Mister_Tad Super Moderator Super Moderator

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    I would be. A NAS killing drives? Aside from inadequate cooling, that's pretty far fetched. A Synolgoy NAS is no more than an appliance-ified linux server.

    I watched all of their NAS videos as part of of some pre-purchase research, and concluded that they're mainly (nay, entirely) talking through their posterior.
     
    Last edited: 15 Jan 2019
  9. Gareth Halfacree

    Gareth Halfacree WIIGII! Staff Administrator Super Moderator Moderator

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    Shonky power supply could do it pretty easily, though I'd expect that to show different symptoms than bad sectors - but, then again, I'm also incredulous that eight hard drives bought in two different batches months apart would be dying without the NAS being responsible, so... <shrug>
     
  10. Mister_Tad

    Mister_Tad Super Moderator Super Moderator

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    Well yeah, as could any power supply... pretty sure that would just manifest itself as dead drives though, rather than dying ones.

    If it was something other than reallocated sectors, I'd probably suggest that the NAS's interpretation of the SMART data is at fault and wonder what Toshiba's own diagnostic tool had to say about it (which I'm surprised Toshiba didn't demand prior to RMA), since whilst SMART is a standard set of data, the HDD's mechanism for reporting/tracking it is disparate amongst vendors. I feel like if any of them were consistent across vendors though, it would be reallocated sector count.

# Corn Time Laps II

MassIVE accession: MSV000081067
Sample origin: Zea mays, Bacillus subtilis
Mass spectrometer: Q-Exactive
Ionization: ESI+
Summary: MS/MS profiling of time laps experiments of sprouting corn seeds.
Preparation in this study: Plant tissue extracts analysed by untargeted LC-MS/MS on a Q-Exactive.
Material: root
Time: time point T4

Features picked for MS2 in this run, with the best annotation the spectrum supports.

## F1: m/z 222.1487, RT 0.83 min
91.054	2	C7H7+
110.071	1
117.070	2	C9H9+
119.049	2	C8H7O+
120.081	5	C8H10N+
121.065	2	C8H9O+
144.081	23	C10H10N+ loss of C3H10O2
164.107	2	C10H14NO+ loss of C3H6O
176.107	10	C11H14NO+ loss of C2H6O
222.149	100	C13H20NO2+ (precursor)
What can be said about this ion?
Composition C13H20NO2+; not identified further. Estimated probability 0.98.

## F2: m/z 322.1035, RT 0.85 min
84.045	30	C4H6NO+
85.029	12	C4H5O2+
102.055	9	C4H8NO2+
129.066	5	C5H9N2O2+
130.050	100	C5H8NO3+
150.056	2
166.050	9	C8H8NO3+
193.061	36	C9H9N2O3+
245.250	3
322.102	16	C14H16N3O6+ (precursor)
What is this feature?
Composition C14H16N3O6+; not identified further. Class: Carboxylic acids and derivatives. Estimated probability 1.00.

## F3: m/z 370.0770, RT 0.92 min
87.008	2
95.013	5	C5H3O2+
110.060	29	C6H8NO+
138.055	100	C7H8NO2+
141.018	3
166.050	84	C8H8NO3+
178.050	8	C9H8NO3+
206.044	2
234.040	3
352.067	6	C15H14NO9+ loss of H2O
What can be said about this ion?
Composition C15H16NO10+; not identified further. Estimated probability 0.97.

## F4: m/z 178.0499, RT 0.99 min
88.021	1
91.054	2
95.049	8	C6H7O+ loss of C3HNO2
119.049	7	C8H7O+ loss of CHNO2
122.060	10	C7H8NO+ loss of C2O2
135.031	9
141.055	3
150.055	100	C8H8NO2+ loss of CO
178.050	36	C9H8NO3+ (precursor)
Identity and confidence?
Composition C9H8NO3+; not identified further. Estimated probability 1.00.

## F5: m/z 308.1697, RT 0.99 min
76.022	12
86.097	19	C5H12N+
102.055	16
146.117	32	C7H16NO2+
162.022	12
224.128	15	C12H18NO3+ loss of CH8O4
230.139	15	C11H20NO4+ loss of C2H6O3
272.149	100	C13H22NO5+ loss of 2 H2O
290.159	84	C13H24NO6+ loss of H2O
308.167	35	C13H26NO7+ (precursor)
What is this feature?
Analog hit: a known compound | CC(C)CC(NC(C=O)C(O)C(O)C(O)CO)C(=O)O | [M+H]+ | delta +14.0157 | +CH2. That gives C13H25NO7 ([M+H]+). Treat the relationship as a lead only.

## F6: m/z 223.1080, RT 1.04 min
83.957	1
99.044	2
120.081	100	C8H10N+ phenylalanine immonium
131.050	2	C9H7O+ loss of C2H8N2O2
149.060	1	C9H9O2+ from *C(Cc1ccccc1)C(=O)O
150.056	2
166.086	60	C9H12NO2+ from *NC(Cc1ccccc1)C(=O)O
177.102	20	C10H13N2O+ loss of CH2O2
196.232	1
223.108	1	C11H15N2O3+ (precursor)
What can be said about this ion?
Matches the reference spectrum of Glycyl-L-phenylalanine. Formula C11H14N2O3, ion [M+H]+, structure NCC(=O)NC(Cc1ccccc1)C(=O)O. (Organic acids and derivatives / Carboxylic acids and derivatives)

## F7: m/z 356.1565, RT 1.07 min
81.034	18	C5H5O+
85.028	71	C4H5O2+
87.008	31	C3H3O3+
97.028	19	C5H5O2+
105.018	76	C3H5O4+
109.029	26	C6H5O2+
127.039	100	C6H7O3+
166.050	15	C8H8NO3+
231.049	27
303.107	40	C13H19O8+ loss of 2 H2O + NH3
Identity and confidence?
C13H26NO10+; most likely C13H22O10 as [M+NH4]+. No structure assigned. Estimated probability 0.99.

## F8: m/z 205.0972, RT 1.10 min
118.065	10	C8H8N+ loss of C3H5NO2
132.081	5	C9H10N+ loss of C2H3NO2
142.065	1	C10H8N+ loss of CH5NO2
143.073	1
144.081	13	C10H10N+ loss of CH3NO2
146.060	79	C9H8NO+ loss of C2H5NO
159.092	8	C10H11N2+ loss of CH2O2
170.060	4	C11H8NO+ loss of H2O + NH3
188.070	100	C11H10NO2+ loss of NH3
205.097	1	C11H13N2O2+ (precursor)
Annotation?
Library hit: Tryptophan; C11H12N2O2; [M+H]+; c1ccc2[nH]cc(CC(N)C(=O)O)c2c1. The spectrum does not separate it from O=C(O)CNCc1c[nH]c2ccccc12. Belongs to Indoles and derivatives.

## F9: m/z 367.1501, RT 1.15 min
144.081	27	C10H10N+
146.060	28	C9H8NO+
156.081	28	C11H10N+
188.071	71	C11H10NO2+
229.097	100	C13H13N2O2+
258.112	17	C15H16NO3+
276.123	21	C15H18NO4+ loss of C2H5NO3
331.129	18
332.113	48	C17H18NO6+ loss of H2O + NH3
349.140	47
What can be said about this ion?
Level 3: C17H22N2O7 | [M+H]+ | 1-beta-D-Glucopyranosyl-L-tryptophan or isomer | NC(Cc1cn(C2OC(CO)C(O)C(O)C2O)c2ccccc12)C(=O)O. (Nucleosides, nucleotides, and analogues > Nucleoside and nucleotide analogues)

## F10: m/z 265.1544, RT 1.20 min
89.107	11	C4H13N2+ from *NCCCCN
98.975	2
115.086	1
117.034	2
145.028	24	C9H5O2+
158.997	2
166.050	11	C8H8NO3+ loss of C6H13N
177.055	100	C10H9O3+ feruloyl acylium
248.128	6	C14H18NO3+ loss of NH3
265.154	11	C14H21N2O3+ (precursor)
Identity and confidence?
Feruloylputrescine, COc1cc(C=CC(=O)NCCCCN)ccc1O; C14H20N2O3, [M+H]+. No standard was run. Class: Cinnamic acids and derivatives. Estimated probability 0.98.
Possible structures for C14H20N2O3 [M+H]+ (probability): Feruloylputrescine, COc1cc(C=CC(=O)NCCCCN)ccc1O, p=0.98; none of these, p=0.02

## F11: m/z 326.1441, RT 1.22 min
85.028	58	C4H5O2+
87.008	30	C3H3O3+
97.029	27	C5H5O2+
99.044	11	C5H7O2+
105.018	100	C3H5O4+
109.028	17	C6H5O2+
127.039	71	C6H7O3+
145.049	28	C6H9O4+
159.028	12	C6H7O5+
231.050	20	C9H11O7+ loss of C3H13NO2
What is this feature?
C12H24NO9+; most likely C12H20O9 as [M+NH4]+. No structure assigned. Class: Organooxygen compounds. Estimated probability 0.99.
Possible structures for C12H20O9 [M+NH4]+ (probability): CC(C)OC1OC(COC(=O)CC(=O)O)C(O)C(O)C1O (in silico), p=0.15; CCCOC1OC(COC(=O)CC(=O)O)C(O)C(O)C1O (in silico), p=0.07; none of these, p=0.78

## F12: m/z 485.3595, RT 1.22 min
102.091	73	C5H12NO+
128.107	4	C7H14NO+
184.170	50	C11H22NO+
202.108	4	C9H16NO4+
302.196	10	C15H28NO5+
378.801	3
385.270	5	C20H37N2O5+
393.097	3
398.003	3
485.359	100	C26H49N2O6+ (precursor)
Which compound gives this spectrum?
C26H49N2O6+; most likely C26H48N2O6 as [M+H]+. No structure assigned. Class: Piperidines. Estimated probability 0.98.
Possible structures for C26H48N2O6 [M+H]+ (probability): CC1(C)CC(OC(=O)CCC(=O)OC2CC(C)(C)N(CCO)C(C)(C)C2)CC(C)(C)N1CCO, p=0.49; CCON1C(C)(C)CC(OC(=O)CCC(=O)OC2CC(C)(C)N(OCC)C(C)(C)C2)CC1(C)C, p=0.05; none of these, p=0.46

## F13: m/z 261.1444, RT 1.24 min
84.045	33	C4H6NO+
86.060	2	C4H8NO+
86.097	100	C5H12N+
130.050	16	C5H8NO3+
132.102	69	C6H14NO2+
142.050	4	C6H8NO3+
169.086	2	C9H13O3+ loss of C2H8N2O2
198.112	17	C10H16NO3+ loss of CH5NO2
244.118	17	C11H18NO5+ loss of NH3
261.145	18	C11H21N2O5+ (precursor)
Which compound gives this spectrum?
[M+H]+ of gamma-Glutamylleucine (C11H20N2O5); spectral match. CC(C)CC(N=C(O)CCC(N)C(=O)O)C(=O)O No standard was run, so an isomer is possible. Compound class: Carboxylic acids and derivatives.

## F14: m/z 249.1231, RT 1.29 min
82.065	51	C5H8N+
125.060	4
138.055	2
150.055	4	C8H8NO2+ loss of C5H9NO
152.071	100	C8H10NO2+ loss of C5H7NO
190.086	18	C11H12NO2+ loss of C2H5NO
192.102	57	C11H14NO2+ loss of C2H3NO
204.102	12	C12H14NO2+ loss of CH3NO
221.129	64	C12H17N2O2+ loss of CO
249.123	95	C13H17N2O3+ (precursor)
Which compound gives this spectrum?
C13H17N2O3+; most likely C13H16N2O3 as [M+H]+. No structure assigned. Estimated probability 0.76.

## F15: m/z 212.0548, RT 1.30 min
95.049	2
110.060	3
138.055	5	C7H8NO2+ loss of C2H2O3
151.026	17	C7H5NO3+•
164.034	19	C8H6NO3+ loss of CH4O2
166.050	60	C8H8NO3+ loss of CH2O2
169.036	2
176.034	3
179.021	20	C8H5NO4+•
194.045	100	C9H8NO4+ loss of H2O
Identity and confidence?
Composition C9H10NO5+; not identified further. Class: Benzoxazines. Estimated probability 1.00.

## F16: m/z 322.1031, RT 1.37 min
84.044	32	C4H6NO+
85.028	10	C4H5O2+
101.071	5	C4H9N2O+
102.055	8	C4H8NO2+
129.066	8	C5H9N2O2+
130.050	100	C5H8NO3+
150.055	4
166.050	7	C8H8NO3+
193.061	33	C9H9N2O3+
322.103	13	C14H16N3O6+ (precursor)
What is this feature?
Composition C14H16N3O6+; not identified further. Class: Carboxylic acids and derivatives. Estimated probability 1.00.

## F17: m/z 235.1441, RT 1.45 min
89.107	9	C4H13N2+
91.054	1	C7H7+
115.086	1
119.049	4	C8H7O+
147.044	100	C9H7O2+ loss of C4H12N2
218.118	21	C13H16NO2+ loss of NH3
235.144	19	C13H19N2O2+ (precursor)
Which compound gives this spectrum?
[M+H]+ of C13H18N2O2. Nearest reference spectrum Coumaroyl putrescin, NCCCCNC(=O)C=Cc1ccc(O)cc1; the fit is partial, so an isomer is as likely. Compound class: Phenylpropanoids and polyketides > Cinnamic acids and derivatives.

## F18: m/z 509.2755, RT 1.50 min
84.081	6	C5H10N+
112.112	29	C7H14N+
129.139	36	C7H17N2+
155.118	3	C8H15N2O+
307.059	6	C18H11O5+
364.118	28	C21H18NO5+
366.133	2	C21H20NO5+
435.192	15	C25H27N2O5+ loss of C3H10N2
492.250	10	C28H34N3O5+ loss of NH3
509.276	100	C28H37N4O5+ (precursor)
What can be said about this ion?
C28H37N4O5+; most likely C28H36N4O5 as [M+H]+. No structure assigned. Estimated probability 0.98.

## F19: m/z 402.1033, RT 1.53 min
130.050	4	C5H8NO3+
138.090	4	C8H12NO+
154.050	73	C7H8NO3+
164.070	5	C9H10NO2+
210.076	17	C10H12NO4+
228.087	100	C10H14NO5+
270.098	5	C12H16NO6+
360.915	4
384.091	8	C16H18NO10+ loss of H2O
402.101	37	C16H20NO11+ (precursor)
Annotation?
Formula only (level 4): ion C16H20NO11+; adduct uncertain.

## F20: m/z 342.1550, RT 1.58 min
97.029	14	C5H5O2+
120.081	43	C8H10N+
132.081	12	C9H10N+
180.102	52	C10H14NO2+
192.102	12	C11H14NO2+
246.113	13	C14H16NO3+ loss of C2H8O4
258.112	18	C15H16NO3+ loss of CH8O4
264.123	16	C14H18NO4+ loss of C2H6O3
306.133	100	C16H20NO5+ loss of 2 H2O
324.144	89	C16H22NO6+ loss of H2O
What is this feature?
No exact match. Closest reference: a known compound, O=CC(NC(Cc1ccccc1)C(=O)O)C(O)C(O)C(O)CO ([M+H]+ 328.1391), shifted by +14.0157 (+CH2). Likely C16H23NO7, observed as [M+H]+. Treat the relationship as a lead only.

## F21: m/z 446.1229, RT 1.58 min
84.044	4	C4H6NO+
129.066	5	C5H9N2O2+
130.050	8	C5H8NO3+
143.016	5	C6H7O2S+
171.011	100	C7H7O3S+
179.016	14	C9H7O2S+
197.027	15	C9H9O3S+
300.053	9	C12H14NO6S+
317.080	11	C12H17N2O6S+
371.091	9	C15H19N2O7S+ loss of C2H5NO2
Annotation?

Last edited: 15 Jan 2019
  11. Dave Lister

    Dave Lister Member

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    Just my two pence guys, I'm definitely no expert but thought the situation should be pointed out as a possible problem.

    I'm actually using an N300 4tb myself as a games drive and have been for almost a year without any hiccups.
     
  12. Mister_Tad

    Mister_Tad Super Moderator Super Moderator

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    I'd find it more likely an environmental influence, if there was something making them fail, as opposed a commonality in the drives making them fail of their own volition.
    I can't fathom what a any host could do to cause slow failures like this in a set of drives.
     
  13. RedFlames

    RedFlames ...is not a Belgian football team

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    Could the NAS be reporting the drives as faulty when they are in fact, fine?
     
  14. Mister_Tad

    Mister_Tad Super Moderator Super Moderator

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    Broadly speaking, yes. Which is why I'm surprised Toshiba didn't ask for a diagnostic report from their own tool to rule this out.

    Except there's not much room for misinterpretation when the SMART data is reporting reallocated sectors.
     
  15. Thewelder

    Thewelder Member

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    Might need to try big ssd,'s in raid 1? Idk
     
  16. Bazz

    Bazz Bit of everything geek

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    Have some 8TB Red's on their way, once installed I'll pull these and run more diagnostics, just in case it is the NAS :(